2021 Taliban offensive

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2021 Taliban offensive
Part of the War in Afghanistan and the Taliban insurgency
2021 Taliban Offensive.png
A map of Afghanistan showing the Taliban offensive (7 Aug 2021)
Date1 May 2021 – 15 August 2021
(3 months and 2 weeks)
Location
Afghanistan
Territorial
changes
Taliban captures 148 districts increasing the number of districts it controls in Afghanistan to 224[7][8]
Belligerents

Afghanistan Taliban

Al-Qaeda[3]
Supported by:
Tehrik-i-Taliban Pakistan (TTP)[3][4]
Lashkar-e-Taiba[3]
Jaish-e-Mohammed[3]
Harkat-ul-Mujahideen[3]
 Afghanistan
 United States[5][6]
Commanders and leaders
Afghanistan Hibatullah Akhundzada
Afghanistan Abdul Ghani Baradar
Afghanistan Sirajuddin Haqqani[1]
Afghanistan Mohammad Yaqoob
Afghanistan Ashraf Ghani
Afghanistan Abdullah Abdullah
Afghanistan Bismillah Khan Mohammadi[9]
Afghanistan Ahmad Massoud[10]
United States Joe Biden
United States Gen. Mark Milley
United States Gen. Kenneth McKenzie[11]
Units involved

Taliban forces

Other militant groups

Afghan security forces

Pro-government militias[10][17][18]

  • Public Uprising Forces[19]

United States Air Force[20] United States Navy

Casualties and losses

Afghanistan Taliban
9,819+ killed[22] (Afghan government claim)

Equipment:
  • Unknown number of artillery gun and military vehicles destroyed[11]

Afghanistan Afghanistan
1,537 killed[23]
1,581+ deserted[24]
Hundreds of troops surrendered[25]

Equipment:
1,031 civilians killed[28][23]
1,609 civilians injured[28]

A current military offensive by the Taliban and allied military groups, including al-Qaeda,[3] against Afghanistan and its allies began on 1 May 2021.[29] It happened around the same time as the withdrawal of most U.S. troops from Afghanistan.

The offensive is known for the quick territorial gains of the Taliban, as well as its domestic and international problems.[30]

By 15 July, over a third of Afghanistan's 421 districts were controlled by the Taliban,[31][32] and by 21 July, half of Afghanistan was under Taliban control.

On 22 July, the British Foreign Office's reports said that the Afghan military could fall apart and the Taliban could soon return to power in Kabul as a result of of NATO soldiers' withdrawal.[33] The Foreign Office's report said that the British embassy in Kabul might need to close.[33] The British Foreign Secretary, Dominic Raab, believed that Kabul would be safe for the whole of 2021.[33]

On 10 August, U.S. officials said that the Afghan capital, Kabul, could fall to the Taliban within 30 to 90 days. On 15 August, the Associated Press reported that the Taliban had reached and captured Kabul. This caused the Islamic Republic of Afghanistan's government to fall. The Taliban said that they were awaiting a "transfer" of power.[34] On 15 August, following the near seizure of the capital, the Taliban occupied the Presidential Palace after the incumbent President Ashraf Ghani fled the country.[35]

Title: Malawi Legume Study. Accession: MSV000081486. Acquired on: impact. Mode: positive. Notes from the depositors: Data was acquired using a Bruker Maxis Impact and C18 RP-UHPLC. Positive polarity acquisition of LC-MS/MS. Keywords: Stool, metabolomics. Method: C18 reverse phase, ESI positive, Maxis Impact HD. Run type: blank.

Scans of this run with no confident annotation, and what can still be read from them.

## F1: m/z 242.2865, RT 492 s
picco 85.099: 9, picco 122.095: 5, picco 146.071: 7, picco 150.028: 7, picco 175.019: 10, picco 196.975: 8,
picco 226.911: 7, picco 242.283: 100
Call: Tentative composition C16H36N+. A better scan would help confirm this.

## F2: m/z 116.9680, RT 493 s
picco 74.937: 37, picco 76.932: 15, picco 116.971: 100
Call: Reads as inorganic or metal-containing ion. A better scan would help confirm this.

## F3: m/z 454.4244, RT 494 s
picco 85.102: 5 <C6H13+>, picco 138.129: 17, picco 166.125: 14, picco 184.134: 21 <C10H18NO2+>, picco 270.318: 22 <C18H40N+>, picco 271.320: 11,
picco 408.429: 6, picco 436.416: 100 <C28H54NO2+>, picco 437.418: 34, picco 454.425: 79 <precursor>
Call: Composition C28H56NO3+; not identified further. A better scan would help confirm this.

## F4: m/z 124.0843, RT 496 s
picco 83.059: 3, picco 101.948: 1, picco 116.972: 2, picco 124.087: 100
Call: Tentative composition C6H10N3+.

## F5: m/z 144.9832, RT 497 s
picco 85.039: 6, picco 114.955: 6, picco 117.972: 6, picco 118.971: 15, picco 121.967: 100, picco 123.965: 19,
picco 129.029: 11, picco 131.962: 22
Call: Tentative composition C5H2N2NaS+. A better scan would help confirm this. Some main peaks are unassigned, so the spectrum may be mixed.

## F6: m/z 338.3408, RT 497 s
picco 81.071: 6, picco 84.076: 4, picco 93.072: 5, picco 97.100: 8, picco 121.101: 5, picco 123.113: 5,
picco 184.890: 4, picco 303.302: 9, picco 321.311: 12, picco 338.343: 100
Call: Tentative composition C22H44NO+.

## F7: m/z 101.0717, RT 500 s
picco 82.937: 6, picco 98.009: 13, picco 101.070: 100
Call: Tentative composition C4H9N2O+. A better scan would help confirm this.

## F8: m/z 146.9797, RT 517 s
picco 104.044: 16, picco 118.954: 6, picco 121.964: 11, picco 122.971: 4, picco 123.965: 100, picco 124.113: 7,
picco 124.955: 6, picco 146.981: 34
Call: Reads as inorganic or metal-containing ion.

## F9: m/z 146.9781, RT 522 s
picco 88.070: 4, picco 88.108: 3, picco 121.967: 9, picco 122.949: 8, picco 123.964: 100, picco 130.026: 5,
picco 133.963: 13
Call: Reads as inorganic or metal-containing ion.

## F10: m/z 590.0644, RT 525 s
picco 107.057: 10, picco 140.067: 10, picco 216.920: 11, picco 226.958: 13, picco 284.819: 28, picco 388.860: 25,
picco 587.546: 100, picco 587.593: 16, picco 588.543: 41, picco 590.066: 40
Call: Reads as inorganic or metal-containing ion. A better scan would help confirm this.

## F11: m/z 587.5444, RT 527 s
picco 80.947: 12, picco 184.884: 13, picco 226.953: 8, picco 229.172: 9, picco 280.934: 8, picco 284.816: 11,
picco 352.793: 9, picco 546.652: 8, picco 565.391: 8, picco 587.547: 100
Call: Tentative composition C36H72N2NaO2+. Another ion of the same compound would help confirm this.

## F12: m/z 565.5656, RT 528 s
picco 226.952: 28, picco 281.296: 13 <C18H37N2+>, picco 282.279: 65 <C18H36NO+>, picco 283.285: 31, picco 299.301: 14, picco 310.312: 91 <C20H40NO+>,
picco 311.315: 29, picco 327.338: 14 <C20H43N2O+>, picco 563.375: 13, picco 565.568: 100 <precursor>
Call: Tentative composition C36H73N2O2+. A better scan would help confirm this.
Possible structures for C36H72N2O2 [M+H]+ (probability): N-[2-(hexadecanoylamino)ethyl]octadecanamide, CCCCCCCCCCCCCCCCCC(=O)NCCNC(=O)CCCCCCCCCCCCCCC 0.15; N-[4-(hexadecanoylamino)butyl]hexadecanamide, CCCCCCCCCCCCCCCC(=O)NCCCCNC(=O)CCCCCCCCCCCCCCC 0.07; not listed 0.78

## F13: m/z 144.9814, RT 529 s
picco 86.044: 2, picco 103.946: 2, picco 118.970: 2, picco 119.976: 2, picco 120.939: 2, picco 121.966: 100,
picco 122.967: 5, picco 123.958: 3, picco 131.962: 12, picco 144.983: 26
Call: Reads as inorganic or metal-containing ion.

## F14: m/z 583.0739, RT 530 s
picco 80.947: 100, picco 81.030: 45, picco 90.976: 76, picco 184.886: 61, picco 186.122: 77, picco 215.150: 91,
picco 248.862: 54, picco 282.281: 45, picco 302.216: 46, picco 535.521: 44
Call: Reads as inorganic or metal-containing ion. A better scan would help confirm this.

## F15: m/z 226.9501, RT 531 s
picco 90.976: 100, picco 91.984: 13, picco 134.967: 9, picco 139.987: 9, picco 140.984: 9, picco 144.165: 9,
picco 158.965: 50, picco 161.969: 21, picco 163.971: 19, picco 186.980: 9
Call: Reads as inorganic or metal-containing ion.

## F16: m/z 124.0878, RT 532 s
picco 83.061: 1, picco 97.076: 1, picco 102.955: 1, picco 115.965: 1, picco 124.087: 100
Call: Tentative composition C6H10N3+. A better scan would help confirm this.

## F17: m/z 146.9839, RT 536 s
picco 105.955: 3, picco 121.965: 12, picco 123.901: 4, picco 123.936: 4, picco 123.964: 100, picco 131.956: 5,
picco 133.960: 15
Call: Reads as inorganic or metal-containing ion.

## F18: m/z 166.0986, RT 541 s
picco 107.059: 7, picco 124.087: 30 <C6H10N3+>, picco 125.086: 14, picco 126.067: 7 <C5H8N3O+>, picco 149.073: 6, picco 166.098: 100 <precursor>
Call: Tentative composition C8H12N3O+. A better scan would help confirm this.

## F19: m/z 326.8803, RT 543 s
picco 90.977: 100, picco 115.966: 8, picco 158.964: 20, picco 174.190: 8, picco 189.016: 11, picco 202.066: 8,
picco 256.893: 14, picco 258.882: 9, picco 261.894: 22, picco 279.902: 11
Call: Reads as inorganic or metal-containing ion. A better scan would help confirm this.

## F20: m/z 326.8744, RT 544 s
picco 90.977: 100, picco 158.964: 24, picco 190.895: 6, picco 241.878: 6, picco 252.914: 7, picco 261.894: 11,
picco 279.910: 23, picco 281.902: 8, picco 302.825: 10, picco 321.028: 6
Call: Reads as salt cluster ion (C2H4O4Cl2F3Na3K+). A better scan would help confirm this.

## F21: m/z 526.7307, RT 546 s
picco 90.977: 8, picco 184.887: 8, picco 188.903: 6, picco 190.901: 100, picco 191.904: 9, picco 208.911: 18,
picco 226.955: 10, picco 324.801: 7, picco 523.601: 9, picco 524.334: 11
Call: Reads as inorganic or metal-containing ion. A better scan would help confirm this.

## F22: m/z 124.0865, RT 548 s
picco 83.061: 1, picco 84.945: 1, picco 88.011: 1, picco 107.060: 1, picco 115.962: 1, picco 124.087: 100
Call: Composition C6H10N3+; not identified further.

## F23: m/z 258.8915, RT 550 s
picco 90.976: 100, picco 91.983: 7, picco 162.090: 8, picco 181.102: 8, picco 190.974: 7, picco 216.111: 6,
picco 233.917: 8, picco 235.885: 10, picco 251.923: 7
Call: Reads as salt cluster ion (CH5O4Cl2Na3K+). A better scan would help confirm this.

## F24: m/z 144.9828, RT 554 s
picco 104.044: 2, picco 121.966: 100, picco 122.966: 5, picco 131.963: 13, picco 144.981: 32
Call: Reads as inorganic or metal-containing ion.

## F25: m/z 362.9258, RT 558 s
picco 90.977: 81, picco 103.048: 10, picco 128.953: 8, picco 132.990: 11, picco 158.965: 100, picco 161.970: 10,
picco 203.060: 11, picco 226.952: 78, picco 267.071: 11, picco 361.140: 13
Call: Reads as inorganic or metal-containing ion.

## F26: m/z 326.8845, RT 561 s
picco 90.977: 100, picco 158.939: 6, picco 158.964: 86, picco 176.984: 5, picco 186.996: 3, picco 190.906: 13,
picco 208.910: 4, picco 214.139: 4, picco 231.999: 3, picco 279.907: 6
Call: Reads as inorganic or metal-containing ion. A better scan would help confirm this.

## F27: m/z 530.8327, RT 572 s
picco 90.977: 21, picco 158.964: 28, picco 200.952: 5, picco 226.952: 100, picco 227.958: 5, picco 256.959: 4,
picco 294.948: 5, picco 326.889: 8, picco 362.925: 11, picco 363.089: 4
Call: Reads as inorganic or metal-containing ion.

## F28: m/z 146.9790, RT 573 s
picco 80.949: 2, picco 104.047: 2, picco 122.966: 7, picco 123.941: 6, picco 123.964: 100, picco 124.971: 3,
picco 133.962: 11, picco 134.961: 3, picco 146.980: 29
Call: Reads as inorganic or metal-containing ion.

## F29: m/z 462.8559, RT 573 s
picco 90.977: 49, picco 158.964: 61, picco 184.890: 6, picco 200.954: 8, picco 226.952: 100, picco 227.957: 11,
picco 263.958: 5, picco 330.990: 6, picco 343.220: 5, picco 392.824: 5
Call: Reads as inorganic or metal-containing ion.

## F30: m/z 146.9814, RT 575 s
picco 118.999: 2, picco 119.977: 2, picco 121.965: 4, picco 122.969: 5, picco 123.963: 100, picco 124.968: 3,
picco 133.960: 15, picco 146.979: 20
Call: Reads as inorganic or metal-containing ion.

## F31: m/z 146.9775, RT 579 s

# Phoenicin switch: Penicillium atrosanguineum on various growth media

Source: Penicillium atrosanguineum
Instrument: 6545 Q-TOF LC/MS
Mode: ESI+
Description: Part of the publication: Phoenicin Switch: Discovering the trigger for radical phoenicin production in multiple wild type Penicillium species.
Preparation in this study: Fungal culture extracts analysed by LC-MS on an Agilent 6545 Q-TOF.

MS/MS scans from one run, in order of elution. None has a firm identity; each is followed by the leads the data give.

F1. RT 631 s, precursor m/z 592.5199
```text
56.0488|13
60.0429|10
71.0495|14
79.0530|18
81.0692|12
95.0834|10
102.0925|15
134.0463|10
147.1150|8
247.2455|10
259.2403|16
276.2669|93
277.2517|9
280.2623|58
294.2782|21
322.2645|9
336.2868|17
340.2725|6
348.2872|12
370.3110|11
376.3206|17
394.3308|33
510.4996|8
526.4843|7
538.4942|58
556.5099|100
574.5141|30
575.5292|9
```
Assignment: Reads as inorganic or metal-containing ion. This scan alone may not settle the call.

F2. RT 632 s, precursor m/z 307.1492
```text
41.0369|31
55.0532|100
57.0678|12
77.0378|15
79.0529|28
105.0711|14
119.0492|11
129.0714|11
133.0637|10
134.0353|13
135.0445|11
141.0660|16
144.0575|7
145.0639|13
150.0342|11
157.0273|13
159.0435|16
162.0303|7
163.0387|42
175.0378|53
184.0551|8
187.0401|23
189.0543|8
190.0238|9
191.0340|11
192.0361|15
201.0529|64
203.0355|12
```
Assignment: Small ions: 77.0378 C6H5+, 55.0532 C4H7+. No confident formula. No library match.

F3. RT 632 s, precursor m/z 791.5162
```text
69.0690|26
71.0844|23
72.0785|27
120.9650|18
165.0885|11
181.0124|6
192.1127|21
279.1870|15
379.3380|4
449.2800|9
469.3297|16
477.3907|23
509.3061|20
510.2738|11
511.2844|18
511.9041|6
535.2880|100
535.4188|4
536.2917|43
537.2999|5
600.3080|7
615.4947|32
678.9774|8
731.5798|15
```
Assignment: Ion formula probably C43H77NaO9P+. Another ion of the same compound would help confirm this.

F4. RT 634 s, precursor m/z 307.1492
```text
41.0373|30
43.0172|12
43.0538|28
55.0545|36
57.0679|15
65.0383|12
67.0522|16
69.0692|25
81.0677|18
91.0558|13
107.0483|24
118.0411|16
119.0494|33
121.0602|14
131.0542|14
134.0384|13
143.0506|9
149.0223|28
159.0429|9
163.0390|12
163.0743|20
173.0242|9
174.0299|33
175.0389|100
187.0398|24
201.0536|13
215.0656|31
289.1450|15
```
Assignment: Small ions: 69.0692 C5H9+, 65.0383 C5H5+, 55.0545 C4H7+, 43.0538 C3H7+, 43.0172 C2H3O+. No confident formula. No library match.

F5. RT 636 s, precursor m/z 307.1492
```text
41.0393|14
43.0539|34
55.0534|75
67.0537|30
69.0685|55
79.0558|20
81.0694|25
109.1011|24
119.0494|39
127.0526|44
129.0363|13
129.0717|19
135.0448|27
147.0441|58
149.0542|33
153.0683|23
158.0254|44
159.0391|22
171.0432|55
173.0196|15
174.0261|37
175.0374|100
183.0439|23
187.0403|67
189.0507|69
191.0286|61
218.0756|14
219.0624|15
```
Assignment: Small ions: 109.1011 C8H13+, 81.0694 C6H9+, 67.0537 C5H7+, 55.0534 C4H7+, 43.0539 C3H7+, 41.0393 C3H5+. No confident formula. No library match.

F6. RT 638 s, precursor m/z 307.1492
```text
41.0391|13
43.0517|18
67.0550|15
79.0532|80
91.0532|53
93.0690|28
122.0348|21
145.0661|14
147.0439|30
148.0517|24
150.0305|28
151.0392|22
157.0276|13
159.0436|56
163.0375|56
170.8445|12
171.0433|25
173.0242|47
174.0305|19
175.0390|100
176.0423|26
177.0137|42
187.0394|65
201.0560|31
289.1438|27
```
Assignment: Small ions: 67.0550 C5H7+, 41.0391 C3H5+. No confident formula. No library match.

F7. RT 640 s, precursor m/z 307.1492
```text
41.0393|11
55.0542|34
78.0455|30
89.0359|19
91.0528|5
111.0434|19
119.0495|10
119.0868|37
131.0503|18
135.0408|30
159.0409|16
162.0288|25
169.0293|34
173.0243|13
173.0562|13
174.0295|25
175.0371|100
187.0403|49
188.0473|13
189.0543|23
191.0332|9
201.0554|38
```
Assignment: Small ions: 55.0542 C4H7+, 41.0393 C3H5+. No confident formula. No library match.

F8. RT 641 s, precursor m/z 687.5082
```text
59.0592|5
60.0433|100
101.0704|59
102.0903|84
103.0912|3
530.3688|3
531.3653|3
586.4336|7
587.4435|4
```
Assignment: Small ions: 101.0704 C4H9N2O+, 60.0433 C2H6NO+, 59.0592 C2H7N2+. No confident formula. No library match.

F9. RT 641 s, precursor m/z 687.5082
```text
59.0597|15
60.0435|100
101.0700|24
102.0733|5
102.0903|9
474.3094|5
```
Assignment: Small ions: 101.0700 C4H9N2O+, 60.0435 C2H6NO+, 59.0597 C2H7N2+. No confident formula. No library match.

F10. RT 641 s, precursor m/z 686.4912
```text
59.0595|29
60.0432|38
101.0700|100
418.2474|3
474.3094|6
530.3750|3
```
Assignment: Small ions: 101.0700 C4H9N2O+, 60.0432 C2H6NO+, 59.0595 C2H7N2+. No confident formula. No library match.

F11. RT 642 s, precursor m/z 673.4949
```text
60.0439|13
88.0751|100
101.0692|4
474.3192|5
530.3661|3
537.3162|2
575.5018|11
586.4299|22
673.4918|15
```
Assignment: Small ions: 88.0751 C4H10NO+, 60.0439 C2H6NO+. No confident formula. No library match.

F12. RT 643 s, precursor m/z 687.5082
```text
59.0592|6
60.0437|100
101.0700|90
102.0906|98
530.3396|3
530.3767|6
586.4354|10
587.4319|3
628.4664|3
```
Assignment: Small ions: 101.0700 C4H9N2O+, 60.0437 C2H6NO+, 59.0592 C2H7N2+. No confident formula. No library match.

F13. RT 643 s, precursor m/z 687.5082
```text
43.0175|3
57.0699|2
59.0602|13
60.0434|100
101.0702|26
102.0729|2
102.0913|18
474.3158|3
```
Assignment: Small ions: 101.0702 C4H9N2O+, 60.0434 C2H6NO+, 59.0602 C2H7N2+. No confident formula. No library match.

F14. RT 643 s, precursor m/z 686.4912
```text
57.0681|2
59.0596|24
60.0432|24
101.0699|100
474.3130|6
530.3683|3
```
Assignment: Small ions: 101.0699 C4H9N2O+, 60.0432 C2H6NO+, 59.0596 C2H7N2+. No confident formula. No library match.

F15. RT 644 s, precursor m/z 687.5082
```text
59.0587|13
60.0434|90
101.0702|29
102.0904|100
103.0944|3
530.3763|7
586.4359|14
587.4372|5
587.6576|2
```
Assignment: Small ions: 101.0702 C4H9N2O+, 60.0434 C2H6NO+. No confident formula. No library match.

References[change | change source]

  1. 1.0 1.1 Joscelyn, Thomas (25 June 2021). "Taliban's deputy emir issues guidance for governance in newly seized territory". FDD's Long War Journal. Retrieved 19 July 2021.
  2. Joscelyn, Thomas (7 June 2021). "U.N. report cites new intelligence on Haqqanis' close ties to al Qaeda". FDD's Long War Journal. Retrieved 19 July 2021.
  3. 3.0 3.1 3.2 3.3 3.4 3.5 Roggio, Bill (12 July 2021). "Taliban advances as U.S. completes withdrawal". FDD's Long War Journal. Retrieved 16 July 2021.
  4. K J M Varma (5 July 2021). "Insurgent groups against Pakistan, China step up attacks amid Taliban offensive in Afghanistan: Report". Yahoo. Retrieved 18 July 2021. During the recent fighting in eastern and southern districts of Afghanistan, the Afghan Taliban has been supported by the TTP insurgents [...] According to a UN monitoring report in June, some 5,000 TTP militants are currently based in Afghanistan.
  5. Seldin, Jeff (5 May 2021). "US Airstrikes Target Taliban as Fighting Intensifies". Voice of America. Retrieved 9 July 2021.
  6. "US air force targets Taliban position in northern Afghanistan, media reports". Afghanistan Times. 26 June 2021. Retrieved 9 July 2021.
  7. Roggio, Bill (15 July 2021). "Nearly half of Afghanistan's provincial capitals under threat from Taliban". FDD's Long War Journal. Retrieved 16 July 2021.
  8. Roggio, Bill (25 July 2021). "Mapping Taliban Contested and Controlled Districts in Afghanistan". FDD's Long War Journal. Retrieved 26 July 2021.
  9. 9.0 9.1 Joscelyn, Thomas (5 August 2021). "Taliban 'martyrdom' unit attacks Afghan defense minister's home in Kabul". FDD's Long War Journal. Retrieved 4 August 2021.
  10. 10.0 10.1 "Afghan militias forced to fight Taliban blame America's 'abandonment'". PBS. 7 July 2021. Retrieved 26 July 2021.
  11. 11.0 11.1 Horton, Alex (25 July 2021). "U.S. prepared to continue airstrikes against Taliban, top commander says". Washington Post. Retrieved 8 August 2021.
  12. "Afghan Taliban Documents Training, Graduation of "313 Badri Battalion" Fighters". Retrieved 2021-07-28."Taliban Badri 313 Battalion". 29 July 2021. Archived from the original on 2 August 2021. Retrieved 29 July 2021.